A Russian-speaking friend let me know about the following political cartoon by Sergey Elkin, which has appeared on the popular news site Polut.ru:
President Vladimir Putin is shown trying to grab Crimea, while off to the side a couple racial caricatures of Japanese people are standing by the Kuril Islands (known as the “Northern Territories” in Japan).
The conflict in Crimea puts Japan is a tricky situation. On the one hand, Japan’s postwar governments have always stood against the idea of seizing territory by force, and overlooking Russian aggression towards the Ukraine could set a bad precedent when Japan is facing the possibility of territorial aggression from China. But, on the other hand, the Abe administration wants to improve its relationship with Russia with the hopes of getting back the Northern Territories. And, after the 2011 decision to turn off Japan’s nuclear power plants, the country has become increasingly dependent on gas imports from Russia.
On Friday, animal rights activists in Britain organized a “Taiji Action Day” demonstration in front of the Japanese embassy in London. Carrying Sea Shepherd banners and signs that said stuff like “Shame on Japan,” they marched around and called for an end to dolphin hunting and the use of dolphins in aquariums.
Small protests like this aren’t exactly rare or noteworthy. What is noteworthy is the odd presence of a lone counter-protester. A guy showed up in support of Japan, wearing a German military jacket and waving two large Japanese flags.
The man denounced Sea Shepherd as a racist terrorist group. From the photos, it looks like a lot of the protesters were annoyed.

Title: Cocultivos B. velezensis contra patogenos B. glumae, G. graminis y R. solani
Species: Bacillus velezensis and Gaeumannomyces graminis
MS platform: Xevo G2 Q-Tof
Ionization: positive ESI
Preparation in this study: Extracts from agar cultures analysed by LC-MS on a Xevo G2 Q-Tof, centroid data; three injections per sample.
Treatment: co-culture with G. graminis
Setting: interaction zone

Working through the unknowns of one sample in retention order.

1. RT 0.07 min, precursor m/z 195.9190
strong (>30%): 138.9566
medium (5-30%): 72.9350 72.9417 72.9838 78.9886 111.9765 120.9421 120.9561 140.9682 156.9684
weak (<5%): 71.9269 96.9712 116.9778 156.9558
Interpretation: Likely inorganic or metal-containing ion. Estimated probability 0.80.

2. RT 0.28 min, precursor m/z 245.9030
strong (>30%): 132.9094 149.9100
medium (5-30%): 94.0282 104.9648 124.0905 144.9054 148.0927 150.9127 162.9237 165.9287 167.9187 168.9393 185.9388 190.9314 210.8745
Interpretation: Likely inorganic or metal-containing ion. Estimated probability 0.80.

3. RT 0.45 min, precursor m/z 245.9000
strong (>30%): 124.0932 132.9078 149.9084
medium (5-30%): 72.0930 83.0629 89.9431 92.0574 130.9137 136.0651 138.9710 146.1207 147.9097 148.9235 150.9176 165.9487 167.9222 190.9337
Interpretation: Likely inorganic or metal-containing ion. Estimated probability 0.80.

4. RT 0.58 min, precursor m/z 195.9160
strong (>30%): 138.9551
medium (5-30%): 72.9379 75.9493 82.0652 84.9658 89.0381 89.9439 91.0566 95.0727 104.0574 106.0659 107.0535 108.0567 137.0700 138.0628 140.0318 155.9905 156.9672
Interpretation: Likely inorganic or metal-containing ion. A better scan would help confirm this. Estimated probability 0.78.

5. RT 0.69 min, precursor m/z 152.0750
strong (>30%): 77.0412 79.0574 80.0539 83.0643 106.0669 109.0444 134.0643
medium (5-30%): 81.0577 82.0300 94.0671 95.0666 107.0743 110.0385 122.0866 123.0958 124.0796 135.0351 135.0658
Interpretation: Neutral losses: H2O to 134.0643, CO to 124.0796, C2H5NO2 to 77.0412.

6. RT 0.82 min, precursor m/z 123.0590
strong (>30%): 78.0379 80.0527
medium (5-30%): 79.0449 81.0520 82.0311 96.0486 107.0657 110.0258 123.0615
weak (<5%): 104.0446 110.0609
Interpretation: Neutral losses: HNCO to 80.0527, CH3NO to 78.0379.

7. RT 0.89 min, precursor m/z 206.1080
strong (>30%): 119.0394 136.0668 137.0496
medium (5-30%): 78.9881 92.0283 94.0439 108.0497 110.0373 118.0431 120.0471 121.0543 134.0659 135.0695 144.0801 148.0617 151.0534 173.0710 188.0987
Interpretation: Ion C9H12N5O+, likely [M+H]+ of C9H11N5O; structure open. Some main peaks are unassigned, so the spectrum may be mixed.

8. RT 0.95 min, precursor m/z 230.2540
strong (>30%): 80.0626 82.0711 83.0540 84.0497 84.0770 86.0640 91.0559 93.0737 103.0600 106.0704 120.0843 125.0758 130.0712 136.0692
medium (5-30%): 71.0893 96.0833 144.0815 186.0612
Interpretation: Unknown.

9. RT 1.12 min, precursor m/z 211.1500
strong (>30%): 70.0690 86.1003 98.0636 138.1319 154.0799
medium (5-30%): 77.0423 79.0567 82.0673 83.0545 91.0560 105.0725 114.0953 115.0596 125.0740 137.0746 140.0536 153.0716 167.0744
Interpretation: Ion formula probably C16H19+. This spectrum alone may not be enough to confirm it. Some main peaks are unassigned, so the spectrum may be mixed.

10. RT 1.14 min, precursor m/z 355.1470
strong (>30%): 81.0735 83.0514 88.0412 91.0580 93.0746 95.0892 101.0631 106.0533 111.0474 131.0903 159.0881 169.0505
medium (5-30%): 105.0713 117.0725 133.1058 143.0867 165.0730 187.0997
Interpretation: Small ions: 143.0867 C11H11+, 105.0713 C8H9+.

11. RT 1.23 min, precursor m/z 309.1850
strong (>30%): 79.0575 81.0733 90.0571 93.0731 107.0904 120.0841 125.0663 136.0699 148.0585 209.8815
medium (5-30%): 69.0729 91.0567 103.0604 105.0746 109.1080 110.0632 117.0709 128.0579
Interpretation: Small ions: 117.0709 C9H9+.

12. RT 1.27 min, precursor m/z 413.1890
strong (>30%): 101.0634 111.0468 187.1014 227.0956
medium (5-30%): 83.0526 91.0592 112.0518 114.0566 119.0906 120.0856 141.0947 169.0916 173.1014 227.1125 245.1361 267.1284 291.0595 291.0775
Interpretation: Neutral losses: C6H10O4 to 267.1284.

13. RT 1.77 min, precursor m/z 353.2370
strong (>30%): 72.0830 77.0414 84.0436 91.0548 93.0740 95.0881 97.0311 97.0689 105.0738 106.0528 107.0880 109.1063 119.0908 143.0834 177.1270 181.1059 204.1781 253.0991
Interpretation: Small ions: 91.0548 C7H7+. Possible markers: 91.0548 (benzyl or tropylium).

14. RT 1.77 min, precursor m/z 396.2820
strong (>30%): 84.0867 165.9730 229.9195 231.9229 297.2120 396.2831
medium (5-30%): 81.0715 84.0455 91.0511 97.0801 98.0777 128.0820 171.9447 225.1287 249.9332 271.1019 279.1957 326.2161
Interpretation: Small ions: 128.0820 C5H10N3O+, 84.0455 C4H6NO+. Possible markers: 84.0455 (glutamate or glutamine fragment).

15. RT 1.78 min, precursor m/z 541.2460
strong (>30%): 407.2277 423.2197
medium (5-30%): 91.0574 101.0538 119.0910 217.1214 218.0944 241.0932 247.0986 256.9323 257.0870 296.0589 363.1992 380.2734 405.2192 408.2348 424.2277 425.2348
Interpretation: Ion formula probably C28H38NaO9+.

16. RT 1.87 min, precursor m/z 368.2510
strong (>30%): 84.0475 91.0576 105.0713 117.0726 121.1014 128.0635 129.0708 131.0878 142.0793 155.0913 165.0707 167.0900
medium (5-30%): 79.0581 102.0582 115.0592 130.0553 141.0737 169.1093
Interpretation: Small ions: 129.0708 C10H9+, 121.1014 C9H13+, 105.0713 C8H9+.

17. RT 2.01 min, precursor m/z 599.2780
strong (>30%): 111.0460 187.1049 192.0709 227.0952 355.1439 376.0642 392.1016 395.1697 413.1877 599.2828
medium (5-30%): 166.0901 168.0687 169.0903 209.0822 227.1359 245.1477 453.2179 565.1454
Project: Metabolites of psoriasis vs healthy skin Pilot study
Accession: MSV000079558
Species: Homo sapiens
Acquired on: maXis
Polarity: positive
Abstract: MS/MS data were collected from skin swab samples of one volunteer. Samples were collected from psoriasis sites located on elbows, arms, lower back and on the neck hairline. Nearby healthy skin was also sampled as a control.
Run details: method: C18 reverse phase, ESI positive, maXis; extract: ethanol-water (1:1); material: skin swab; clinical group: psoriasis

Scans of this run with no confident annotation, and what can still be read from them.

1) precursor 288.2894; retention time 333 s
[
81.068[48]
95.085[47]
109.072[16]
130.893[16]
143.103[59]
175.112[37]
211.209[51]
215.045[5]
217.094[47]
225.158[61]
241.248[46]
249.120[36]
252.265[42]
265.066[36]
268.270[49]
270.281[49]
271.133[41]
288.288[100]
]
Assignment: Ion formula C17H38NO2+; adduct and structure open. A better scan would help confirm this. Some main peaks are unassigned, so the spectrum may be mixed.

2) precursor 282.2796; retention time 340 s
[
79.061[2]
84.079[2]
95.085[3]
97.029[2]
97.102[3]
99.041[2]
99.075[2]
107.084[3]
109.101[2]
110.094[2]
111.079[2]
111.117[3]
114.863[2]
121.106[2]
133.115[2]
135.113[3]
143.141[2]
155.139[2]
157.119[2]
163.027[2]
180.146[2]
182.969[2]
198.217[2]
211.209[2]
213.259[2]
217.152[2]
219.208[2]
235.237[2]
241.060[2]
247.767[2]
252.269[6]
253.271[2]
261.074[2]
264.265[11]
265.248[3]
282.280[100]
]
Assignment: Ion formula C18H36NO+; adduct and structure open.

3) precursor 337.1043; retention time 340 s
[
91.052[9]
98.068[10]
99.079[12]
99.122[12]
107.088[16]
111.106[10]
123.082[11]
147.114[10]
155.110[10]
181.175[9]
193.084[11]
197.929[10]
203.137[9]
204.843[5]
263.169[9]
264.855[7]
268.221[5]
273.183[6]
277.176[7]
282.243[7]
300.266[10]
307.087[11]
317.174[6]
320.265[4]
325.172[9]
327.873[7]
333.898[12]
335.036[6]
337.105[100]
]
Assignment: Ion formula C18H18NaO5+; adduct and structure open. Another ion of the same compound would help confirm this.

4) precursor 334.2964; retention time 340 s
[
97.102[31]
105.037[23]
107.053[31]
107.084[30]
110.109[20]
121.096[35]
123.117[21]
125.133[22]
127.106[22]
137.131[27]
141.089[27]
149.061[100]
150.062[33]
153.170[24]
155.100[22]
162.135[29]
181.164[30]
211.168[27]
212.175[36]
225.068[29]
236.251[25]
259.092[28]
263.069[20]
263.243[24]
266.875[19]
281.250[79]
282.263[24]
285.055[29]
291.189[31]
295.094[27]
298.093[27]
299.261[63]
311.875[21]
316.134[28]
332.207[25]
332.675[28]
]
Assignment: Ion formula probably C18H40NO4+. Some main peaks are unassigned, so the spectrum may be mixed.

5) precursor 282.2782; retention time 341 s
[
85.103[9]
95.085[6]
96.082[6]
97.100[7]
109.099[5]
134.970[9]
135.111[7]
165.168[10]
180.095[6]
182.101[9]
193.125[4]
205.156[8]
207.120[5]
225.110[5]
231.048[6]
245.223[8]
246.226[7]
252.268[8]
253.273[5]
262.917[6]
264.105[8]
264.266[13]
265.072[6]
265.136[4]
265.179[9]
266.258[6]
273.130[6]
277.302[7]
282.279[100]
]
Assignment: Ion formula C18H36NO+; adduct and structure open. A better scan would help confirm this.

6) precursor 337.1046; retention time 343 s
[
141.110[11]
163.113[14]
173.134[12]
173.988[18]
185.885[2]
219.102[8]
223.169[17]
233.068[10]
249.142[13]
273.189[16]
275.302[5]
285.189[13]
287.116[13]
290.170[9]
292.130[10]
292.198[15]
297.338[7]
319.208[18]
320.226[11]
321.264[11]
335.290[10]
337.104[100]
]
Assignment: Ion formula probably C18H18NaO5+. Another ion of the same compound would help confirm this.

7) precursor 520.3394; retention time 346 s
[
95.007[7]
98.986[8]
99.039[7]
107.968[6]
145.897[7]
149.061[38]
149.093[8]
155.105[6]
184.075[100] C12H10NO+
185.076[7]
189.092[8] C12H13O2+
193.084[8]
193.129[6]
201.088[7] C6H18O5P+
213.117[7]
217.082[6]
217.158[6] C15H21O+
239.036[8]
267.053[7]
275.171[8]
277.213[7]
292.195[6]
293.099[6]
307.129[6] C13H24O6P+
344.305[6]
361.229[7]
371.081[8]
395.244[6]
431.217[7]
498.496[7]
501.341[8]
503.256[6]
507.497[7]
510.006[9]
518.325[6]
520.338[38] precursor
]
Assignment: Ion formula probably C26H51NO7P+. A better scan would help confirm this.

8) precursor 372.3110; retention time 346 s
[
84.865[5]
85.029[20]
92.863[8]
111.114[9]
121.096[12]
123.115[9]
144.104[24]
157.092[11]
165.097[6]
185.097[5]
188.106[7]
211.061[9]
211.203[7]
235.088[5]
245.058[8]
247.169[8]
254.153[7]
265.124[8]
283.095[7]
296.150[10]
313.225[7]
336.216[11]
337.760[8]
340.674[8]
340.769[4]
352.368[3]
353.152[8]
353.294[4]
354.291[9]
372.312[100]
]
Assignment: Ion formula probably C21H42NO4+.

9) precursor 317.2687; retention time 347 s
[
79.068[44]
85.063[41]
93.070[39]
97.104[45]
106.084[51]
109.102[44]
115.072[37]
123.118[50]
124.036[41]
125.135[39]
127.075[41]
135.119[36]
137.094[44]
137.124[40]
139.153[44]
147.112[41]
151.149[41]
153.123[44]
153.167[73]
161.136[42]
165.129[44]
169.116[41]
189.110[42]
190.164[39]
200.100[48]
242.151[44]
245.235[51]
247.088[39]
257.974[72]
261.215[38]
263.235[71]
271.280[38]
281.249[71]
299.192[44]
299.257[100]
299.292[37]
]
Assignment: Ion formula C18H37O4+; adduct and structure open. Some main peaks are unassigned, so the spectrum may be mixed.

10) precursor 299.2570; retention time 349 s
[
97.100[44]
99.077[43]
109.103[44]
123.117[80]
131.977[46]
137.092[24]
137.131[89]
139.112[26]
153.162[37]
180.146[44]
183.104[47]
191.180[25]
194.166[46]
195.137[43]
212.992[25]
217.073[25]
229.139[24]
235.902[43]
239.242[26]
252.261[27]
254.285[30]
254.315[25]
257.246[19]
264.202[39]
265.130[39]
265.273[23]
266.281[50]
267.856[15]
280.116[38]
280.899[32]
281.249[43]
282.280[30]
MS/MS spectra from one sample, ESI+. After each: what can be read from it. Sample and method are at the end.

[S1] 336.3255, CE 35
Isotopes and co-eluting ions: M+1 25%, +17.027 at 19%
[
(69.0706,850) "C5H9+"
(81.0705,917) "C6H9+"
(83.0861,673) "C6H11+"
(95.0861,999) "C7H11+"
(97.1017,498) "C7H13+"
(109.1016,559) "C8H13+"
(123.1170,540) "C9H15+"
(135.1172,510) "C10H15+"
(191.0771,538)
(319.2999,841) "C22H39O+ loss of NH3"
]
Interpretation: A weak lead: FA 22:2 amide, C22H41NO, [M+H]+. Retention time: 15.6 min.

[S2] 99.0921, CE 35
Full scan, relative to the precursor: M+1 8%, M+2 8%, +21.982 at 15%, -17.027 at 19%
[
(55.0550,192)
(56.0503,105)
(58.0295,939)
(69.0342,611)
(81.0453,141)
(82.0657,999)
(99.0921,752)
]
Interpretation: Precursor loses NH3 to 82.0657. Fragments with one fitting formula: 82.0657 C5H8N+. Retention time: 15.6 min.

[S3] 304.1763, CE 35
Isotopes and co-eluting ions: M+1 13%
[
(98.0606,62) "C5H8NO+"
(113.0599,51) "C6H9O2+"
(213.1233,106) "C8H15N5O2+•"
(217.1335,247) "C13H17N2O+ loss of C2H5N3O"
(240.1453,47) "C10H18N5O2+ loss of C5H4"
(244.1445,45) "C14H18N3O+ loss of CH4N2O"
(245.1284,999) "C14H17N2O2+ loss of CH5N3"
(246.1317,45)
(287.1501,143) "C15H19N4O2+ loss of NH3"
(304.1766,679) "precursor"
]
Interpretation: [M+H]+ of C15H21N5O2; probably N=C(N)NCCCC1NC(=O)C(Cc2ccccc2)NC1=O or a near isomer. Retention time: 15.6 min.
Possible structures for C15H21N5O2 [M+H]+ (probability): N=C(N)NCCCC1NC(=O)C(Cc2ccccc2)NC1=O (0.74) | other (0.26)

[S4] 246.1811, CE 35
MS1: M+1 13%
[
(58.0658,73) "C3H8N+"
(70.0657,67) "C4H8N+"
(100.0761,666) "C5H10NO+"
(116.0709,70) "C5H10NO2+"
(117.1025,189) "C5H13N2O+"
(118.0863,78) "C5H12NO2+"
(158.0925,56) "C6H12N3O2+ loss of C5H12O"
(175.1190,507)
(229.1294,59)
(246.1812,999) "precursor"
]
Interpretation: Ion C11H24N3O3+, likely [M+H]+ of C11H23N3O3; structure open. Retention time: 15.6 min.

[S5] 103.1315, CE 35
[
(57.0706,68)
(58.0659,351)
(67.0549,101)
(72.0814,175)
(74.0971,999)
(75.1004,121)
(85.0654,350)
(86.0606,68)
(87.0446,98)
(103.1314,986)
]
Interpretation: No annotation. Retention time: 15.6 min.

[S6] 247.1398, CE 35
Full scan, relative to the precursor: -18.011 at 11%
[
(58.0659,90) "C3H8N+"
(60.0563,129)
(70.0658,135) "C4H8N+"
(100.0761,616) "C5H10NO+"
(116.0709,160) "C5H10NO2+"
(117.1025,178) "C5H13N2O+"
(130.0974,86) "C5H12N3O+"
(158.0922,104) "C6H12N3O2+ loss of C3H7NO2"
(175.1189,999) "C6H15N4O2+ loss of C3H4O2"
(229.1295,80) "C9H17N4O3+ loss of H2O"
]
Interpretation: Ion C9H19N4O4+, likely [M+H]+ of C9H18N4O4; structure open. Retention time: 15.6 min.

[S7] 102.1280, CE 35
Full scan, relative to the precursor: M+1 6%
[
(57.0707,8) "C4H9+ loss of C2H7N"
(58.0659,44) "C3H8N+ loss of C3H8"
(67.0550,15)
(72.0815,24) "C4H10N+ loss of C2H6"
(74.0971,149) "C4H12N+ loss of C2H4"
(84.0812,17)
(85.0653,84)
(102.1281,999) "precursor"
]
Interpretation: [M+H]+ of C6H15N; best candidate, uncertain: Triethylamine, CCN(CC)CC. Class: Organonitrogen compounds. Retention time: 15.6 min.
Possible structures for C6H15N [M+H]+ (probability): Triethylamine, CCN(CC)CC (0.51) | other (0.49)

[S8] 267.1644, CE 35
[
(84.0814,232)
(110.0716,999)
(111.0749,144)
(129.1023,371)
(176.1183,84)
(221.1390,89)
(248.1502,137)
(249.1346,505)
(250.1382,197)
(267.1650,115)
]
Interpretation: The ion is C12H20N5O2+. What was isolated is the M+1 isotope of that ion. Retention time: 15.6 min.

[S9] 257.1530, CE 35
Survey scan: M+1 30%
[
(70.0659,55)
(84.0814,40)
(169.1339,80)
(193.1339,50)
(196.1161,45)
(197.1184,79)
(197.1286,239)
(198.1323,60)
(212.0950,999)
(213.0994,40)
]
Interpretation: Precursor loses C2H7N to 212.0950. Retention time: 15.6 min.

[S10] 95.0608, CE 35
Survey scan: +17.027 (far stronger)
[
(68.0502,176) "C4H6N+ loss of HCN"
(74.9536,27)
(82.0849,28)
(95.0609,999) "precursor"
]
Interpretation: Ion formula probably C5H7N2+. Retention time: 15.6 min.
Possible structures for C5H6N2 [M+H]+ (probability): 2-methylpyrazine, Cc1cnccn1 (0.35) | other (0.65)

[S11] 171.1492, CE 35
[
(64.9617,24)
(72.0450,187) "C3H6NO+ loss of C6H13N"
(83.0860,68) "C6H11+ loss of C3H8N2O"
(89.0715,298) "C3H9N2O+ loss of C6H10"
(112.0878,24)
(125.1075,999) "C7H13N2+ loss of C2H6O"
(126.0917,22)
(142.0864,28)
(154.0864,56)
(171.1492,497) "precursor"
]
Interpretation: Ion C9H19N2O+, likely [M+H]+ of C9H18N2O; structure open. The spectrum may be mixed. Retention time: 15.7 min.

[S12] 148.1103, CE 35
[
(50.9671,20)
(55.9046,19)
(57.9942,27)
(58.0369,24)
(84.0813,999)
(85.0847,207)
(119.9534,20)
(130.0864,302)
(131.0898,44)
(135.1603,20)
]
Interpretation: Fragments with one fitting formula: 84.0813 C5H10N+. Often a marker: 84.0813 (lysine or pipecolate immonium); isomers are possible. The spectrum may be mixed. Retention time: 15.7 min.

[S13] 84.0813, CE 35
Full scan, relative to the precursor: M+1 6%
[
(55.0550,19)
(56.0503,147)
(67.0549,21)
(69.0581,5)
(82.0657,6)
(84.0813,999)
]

Photos of his counter-demonstration were picked up by Japanese conservative blogs, where he was praised by readers. Many comments seemed to be focusing on one single question: who the heck is this guy?
Is it “Takeshima” (@StopKInvasion), a British Twitter user who supports Japanese right-wing causes and whose profile links to photos of the counter demonstration?
[hat tip to t65]
Learn more about Sea Shepherd by checking some of these other posts:
During World War II, Japan was an ally of Nazi Germany, a antisemitic state that carried out genocidal policies against the Jews of Europe. Foreign Minister Matsuoka Yosuke of Japan (pictured aboe with Adolf Hitler), one of the chief advocates of the alliance, was clear about Japan’s position on Jewish people:
“I am the man responsible for the alliance with Hitler, but nowhere have I promised that we would carry out his anti-Semitic policies in Japan. This is not simply my personal opinion, it is the opinion of Japan, and I have no compunction about announcing it to the world.”
Japan refused German requests to send Jewish Germans in Japan back to Germany. It also turned down a Nazi suggestion to exterminate Jewish refugees who had settled in China. Although it was allied with Hitler’s Germany, Imperial Japan was not interested in persecuting the Jews.
In both pre-war and post-war Japan, antisemitism has not been popular. Chiune Sugihara, a Japanese diplomat who helped thousands of Lithuanian Jews escape the holocaust, is celebrated by both the Japanese right and the left as a hero. Japanese right-wingers who deny wartime atrocities by the Japanese military also display pride about how Japan helped save Jews from the holocaust, and are angry when Koreans or Chinese try to equate Imperial Japan’s actions to Germany’s racial extermination policies.
Schoolchildren in Japan are taught about the Holocaust, and many of them read The Diary of Anne Frank. It was a bestseller when it was translated into Japanese and can be found in almost every school and public library in the country.
A few days ago, some shocking news surfaced. Apparently somebody has been visiting libraries across the Tokyo area and tearing pages out of copies of the Diary and other books associated with the Anne Frank. The first media reports said about 200 books had been vandalized, but subsequent investigation have caused the number to rise to 306. The number will probably go up again in a few days, after more libraries check their shelves.
“The geographic scope of these incidents strongly suggest an organized effort to denigrate the memory of the most famous of the 1.5 million Jewish children murdered by the Nazis in the World War II Holocaust,” charged Rabbi Abraham Cooper, associate Dean of the Simon Wiesenthal Center, a leading Jewish Human Rights organization which also houses a major exhibition on Anne Frank at its Museum of Tolerance in Los Angeles.